I need to call myself out. It’s now the evening of my Day 7, and the eve of my holiday. I haven’t had a drink, but I am desperate to, and really wavering. I went to my meeting earlier today, and everyone there was helpful about how to manage these early days; but this evening I’m feeling rubbish, and as though it’s such hard work managing not to drink. Aaaaaaaarrrrrrrrggggggghhhhhhh.
I rang my Mum and said we wanted a little to drink when we’re staying with her (on this holiday) – what am I doing????? I texted my husband and said the same thing (he has rightly ignored my text). I ate 3 crackers with cheese, gulped down a fizzy water and lime…digging deep into my pretty titchy toolbox, but I still feel completely mad.
It’s so difficult, I’m so bad at it. Why did I ever start to have a problem with drinking? Why, why, why?
14 thoughts on “Help”
There’s no little, there’s drunk or sober. So pick one:)
You’re right. Annie x
These early days are so difficult. You are not alone. Just believe it will get better if you don’t pick up a drink.
I am glad I am not alone. Annie x
If Day 7 sucks, having yet another Day 1 will suck harder. Stay strong.
I will try and stay strong. Annie x
Tomorrow morning if you don’t have that drink (or shall I say drink(s) because one is just stupid), you will wake up with a smile on your face and a new building block in your confidence. Please stay strong!
I did! Annie x
Several thoughts, the first and only really important one: Don’t drink. Do what you have to not to drink for the next whatever-time-frame-you-can-manage. An hour, ten minutes, one minute. Just don’t drink for that minute. Do something else. Then get through the next minute. Don’t think about the holiday or later this evening or when everyone goes to bed. We can only control the minute we are in — the past is over and the future may never come. So don’t drink now.
Second, if you got any phone numbers at your meeting, use them now, call until you reach someone and tell them you are thinking too much about drinking. Don’t worry about bothering people. As you will learn when you get a little further down the sober road, a big part of recovery is helping someone else (didn’t you get a taste of that in one of the post — I saw you comment how thrilled you were to help a commenter?). The twelfth step is all about helping another alcoholic. The founders of AA thought doing so was the key to sobriety. So I guarantee you, any aa member will talk to you and be glad to — and if you don’t have a number from your meeting, go online. I’m sure the UK AA has a hotline. And if this seems really distasteful to you, then just don’t drink and you won’t have to do it.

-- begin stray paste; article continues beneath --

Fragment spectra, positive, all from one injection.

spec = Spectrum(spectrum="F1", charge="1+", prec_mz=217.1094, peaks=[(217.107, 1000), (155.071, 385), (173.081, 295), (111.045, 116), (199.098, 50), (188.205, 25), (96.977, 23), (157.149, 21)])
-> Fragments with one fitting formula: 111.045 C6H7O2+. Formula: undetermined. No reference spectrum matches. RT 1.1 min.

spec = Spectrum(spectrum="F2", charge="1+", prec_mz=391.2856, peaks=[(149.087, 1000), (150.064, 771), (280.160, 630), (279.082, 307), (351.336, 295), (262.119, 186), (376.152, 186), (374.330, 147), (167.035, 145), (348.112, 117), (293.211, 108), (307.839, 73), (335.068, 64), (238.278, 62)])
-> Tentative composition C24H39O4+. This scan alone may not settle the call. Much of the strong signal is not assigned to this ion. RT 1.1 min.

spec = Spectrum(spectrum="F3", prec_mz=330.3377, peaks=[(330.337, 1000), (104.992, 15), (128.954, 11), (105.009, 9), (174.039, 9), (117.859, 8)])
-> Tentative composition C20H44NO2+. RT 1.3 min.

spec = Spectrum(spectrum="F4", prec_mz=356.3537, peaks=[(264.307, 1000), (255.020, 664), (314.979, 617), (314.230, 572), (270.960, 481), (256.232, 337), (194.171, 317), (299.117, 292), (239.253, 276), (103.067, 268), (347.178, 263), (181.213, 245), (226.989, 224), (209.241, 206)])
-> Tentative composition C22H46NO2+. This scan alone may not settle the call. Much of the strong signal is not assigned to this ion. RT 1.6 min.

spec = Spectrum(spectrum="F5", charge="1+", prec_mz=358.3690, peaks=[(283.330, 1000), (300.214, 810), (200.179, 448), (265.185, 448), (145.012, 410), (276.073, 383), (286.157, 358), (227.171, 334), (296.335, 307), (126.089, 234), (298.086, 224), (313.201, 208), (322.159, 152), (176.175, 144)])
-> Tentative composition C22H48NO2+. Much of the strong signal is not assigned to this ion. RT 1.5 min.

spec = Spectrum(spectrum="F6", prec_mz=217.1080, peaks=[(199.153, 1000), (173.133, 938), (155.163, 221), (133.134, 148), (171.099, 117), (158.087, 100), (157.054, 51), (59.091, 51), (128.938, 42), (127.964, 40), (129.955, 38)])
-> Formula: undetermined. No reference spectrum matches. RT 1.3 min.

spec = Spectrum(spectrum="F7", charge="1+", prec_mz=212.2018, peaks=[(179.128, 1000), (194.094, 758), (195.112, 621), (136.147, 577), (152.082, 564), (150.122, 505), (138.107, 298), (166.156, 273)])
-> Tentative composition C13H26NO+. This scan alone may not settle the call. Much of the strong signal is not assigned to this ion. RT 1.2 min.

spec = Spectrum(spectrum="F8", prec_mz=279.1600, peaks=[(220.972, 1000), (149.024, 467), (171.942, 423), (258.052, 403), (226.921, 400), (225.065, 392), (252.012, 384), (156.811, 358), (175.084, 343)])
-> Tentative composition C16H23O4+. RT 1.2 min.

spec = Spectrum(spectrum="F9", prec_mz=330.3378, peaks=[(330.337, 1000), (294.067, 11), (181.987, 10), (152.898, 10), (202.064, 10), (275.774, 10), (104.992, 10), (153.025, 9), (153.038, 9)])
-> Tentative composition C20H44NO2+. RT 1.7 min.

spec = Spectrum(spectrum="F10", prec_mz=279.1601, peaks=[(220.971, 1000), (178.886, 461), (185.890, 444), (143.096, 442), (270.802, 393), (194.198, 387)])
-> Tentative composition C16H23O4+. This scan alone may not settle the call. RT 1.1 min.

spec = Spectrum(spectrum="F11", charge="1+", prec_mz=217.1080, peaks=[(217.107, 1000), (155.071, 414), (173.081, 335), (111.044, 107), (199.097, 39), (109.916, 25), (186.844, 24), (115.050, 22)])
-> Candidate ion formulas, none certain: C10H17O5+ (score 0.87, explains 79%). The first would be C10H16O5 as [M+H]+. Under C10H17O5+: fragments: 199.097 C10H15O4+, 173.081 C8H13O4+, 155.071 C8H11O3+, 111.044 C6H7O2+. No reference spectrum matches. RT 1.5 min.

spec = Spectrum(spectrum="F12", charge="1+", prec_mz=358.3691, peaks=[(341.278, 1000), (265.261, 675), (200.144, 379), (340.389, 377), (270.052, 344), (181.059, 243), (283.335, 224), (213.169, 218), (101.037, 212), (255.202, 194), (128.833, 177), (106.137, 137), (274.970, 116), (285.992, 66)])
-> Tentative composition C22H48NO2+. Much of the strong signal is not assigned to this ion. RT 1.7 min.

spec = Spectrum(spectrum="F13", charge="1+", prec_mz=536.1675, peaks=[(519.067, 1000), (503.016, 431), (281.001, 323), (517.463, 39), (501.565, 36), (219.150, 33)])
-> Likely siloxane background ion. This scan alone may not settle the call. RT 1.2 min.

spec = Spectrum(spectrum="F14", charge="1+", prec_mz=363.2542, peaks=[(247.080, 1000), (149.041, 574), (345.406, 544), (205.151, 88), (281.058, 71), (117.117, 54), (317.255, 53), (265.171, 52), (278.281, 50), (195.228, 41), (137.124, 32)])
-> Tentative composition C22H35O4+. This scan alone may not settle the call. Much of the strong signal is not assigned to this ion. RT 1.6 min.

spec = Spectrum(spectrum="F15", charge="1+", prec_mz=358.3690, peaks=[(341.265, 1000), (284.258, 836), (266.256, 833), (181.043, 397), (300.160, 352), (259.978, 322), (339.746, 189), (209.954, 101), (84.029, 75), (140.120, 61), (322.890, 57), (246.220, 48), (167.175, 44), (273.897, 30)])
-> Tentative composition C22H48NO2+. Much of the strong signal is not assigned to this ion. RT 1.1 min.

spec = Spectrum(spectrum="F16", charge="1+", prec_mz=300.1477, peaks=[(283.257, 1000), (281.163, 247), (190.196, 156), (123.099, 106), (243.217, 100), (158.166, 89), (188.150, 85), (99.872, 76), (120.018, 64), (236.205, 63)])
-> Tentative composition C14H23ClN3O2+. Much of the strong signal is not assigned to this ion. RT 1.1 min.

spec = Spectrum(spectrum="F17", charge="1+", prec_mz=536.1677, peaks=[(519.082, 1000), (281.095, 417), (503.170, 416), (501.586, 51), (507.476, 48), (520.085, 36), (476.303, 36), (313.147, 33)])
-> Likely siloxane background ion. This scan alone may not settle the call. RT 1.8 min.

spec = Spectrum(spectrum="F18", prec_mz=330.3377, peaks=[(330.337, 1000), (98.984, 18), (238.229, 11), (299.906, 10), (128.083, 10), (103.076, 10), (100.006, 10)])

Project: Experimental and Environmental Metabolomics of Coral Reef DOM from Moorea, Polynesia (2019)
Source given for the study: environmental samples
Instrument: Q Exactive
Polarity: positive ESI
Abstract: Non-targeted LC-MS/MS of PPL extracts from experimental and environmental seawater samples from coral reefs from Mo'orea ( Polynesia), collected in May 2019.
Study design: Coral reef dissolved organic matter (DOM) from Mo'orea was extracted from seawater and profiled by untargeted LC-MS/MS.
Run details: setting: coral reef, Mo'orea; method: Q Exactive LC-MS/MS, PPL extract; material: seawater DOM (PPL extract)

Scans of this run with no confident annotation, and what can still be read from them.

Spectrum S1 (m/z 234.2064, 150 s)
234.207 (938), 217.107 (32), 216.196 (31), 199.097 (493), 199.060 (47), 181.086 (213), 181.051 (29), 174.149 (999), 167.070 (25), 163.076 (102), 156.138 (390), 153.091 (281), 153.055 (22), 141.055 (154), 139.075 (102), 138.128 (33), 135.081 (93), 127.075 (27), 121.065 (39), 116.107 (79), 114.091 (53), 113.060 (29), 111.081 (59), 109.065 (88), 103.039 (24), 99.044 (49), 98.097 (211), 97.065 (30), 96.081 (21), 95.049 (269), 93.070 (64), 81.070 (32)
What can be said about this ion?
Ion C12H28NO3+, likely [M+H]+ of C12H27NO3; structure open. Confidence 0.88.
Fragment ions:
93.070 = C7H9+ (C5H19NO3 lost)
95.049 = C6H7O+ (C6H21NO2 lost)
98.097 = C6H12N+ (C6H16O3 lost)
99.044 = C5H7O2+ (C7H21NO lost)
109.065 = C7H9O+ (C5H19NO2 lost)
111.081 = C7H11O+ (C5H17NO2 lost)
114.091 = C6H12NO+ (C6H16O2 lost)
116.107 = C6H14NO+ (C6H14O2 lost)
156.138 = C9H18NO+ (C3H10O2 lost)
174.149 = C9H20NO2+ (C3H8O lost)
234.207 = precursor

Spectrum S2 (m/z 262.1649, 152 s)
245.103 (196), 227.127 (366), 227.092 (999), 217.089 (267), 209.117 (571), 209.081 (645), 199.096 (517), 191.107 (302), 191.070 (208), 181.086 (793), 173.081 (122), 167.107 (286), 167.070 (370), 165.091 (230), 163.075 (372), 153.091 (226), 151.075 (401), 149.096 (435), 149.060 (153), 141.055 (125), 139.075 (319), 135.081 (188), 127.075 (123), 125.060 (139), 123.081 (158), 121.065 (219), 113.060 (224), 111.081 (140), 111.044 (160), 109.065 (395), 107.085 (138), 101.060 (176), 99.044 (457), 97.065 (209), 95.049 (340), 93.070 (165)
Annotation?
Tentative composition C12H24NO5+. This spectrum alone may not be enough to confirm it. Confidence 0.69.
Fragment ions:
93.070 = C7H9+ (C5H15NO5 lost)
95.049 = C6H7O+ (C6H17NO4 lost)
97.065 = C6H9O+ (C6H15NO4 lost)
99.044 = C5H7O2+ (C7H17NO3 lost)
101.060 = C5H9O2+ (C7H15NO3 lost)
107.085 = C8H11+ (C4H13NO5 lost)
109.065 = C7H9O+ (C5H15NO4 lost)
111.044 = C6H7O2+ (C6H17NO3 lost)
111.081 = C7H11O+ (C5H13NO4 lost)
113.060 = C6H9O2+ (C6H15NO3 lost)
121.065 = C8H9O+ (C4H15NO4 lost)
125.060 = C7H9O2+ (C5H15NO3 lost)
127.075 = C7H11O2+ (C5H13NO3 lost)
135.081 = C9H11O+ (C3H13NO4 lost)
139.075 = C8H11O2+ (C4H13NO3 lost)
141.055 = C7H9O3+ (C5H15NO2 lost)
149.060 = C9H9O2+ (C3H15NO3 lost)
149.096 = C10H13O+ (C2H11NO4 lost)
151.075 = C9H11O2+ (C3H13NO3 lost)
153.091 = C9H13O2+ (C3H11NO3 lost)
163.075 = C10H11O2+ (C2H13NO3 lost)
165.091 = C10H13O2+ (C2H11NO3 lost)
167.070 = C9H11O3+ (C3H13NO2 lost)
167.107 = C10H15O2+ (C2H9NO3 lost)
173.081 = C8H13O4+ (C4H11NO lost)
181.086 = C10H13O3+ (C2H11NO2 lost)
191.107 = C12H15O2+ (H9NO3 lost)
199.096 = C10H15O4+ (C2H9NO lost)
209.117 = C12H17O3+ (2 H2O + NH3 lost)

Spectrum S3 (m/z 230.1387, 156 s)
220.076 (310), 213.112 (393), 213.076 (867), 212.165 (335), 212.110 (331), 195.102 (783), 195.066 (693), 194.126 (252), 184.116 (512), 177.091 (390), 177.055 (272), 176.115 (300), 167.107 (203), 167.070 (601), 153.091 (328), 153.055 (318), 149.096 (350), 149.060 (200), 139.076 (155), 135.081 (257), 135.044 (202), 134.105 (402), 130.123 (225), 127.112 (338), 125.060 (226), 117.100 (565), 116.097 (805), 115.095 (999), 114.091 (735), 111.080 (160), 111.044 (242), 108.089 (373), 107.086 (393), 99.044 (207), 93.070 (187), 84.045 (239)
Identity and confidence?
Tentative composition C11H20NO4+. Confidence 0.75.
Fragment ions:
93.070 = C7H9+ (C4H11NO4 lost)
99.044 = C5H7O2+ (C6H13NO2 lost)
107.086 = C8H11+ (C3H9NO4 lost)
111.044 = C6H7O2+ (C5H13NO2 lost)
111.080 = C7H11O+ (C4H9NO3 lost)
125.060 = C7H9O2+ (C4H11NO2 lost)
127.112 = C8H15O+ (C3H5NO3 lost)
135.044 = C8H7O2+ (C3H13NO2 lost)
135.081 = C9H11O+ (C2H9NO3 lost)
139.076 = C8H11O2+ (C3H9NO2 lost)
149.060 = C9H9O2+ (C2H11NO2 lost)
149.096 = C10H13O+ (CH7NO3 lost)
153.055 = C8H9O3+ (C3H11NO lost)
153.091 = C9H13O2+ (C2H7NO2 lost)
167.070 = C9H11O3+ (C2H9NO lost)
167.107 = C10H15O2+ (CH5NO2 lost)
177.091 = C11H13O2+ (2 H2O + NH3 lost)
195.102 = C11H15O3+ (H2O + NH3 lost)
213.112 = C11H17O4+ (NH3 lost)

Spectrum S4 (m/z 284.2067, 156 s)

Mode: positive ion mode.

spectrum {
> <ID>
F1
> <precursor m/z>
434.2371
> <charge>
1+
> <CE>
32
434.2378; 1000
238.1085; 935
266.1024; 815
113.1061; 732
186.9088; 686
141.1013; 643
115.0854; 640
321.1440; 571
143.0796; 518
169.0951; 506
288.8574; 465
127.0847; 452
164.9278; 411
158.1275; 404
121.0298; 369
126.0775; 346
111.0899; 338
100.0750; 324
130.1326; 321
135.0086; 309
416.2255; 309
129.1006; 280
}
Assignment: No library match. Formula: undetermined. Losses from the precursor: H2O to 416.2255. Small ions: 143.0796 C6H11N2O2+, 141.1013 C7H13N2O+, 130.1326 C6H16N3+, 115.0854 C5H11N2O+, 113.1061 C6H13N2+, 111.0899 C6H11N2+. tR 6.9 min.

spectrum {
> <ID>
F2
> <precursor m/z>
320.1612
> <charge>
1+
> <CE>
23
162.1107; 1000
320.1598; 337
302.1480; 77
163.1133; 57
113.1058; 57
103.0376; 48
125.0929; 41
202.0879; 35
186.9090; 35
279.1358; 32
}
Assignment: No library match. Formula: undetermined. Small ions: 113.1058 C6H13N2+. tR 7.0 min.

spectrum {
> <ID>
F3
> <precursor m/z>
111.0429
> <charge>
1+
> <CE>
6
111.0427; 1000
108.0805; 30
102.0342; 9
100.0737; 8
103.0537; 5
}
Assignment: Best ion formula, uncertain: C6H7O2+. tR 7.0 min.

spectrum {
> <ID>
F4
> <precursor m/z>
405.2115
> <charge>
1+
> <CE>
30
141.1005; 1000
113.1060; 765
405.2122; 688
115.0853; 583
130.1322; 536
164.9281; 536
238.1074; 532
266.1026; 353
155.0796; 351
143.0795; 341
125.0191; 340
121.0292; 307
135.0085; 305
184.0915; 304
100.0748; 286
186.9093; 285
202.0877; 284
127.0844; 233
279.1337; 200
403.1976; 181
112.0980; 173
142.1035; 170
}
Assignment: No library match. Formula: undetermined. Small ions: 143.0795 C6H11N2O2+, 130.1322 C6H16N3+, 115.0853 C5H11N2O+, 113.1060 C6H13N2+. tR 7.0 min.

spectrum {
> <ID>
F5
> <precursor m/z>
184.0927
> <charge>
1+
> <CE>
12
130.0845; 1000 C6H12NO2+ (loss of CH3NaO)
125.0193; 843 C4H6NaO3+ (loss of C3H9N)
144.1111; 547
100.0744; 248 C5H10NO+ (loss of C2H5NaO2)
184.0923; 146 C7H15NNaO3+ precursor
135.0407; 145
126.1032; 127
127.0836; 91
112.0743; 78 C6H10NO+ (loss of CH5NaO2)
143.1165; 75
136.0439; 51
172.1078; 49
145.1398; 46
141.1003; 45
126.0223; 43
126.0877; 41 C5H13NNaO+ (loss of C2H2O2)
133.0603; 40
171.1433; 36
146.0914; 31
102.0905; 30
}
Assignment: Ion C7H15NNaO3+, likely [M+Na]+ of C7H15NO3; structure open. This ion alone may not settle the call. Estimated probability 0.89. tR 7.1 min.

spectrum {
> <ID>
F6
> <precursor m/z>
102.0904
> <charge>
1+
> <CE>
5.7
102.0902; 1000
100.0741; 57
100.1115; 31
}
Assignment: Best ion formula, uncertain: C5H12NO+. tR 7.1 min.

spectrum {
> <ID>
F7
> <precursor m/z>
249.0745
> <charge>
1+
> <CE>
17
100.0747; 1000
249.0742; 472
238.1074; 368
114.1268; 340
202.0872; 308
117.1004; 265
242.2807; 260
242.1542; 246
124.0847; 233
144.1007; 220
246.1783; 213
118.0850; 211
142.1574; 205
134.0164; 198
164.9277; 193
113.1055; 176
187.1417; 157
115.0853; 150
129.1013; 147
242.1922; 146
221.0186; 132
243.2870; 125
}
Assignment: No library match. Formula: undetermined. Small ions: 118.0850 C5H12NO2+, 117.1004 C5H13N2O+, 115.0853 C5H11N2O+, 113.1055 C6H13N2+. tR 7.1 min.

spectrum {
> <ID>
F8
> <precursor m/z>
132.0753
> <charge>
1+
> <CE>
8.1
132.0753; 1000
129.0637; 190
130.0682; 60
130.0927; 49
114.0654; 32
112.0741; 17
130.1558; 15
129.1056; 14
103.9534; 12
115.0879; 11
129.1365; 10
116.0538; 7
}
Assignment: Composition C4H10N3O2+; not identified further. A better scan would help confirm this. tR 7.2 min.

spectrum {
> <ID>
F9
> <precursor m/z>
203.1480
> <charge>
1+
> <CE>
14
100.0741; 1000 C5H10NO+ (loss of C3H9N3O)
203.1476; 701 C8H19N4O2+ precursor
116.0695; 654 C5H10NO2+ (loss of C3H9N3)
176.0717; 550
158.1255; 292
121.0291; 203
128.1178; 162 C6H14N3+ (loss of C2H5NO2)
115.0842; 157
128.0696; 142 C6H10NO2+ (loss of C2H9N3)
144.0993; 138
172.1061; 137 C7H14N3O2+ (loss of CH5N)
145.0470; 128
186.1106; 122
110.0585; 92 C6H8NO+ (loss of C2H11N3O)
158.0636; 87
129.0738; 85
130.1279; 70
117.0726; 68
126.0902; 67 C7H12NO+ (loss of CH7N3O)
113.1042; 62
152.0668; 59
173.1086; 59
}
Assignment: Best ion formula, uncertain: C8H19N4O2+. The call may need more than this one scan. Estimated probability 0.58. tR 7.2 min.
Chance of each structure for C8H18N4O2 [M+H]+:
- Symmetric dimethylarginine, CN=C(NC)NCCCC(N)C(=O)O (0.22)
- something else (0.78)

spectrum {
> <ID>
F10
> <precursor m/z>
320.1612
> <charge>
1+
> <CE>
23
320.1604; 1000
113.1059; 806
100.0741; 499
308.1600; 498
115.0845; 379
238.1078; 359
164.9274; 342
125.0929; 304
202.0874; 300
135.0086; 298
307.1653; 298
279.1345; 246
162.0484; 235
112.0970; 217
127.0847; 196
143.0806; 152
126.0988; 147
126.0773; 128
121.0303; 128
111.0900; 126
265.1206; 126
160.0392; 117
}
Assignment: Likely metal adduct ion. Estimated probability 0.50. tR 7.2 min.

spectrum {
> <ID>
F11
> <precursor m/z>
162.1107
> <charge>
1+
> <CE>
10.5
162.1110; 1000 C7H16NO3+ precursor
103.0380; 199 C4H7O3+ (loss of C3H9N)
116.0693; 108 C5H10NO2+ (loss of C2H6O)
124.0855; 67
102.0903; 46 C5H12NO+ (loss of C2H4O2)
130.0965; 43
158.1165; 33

You complain about the hard work you are doing not to drink. You’re right, it is hard. What’s harder is the work you are doing to try TO drink — roping your mom in, texting your husband, using your prodigious (and I say that because of the quality of your writing) brainpower to scheme your way to a drink. You have come very close to the first step of AA — you have admitted your life is unmanageable with alcohol in it. And you are proving that right now.
Fourth, part of getting that first step is getting help navigating these first days of sobriety. It sounds like you did that with your husband (that or he is getting frustrated) because he’s ignoring your drinking requests. I think it is time to do it with your mom as well. As many others have suggested, be completely honest. I am a mom of adult children, and if one came to me hurting and struggling the way you are, I would do anything to help. You need her and anyone else you trust enough to tell to protect you from you lesser self these early days.
Fifth, don’t ask why as if having a problem with drinking (might as well just say it, being an alcoholic) was something you chose to do, a lifestyle choice. You might as well ask why you are allergic to bees or get breast cancer or anything else like that. You are an alcoholic, and it means certain things (not drinking = not being a beekeeper or undergoing chemo). You never made a choice, and it sucks that you have this disease, but what doesn’t suck is that there is a quick and, though not painless, pretty much always successful remedy, and that’s to stop drinking altogether.
Sixth, simple trick I know you know — don’t think of that (oh so lovely) first drink. Because it never stops there. Don’t think of the drink, think of the drunk. Think of where that first glass at your mom’s goes — to a second (still pretty good) and a third and then god knows how many and slurring your words as your get in a stupid fight with your husband and seeing your kids turn their head away from your stinky booze breath good night kiss and waking up to another day 1 or worse, a string of drunken days where your friends and family all blur and disappear in the bottom of a wine glass.
And seventh, this time it’s different, isn’t it? I started reading your blog before I got sober, read it through the early days (in which you were in early days too, for a second time), was scared for you when you disappeared for a while, have rejoiced in this latest attempt which seems so real and necessary. I think you get the stakes now. It is a matter of life and death, and I am not being dramatic.
Stay well, Annie. I know you can do this. All my love Kate
Thank you so much for this advice. As you will see from my next post, I followed much of it. Annie x
Just don’t drink. Cry. Swear. Hide.
Whatever it takes.
Thank you for being here. Annie x
Don’t drink….starting over will suck more than what you feel now…it does get easier!
Thanks, Pamela. You’re a great support. Annie x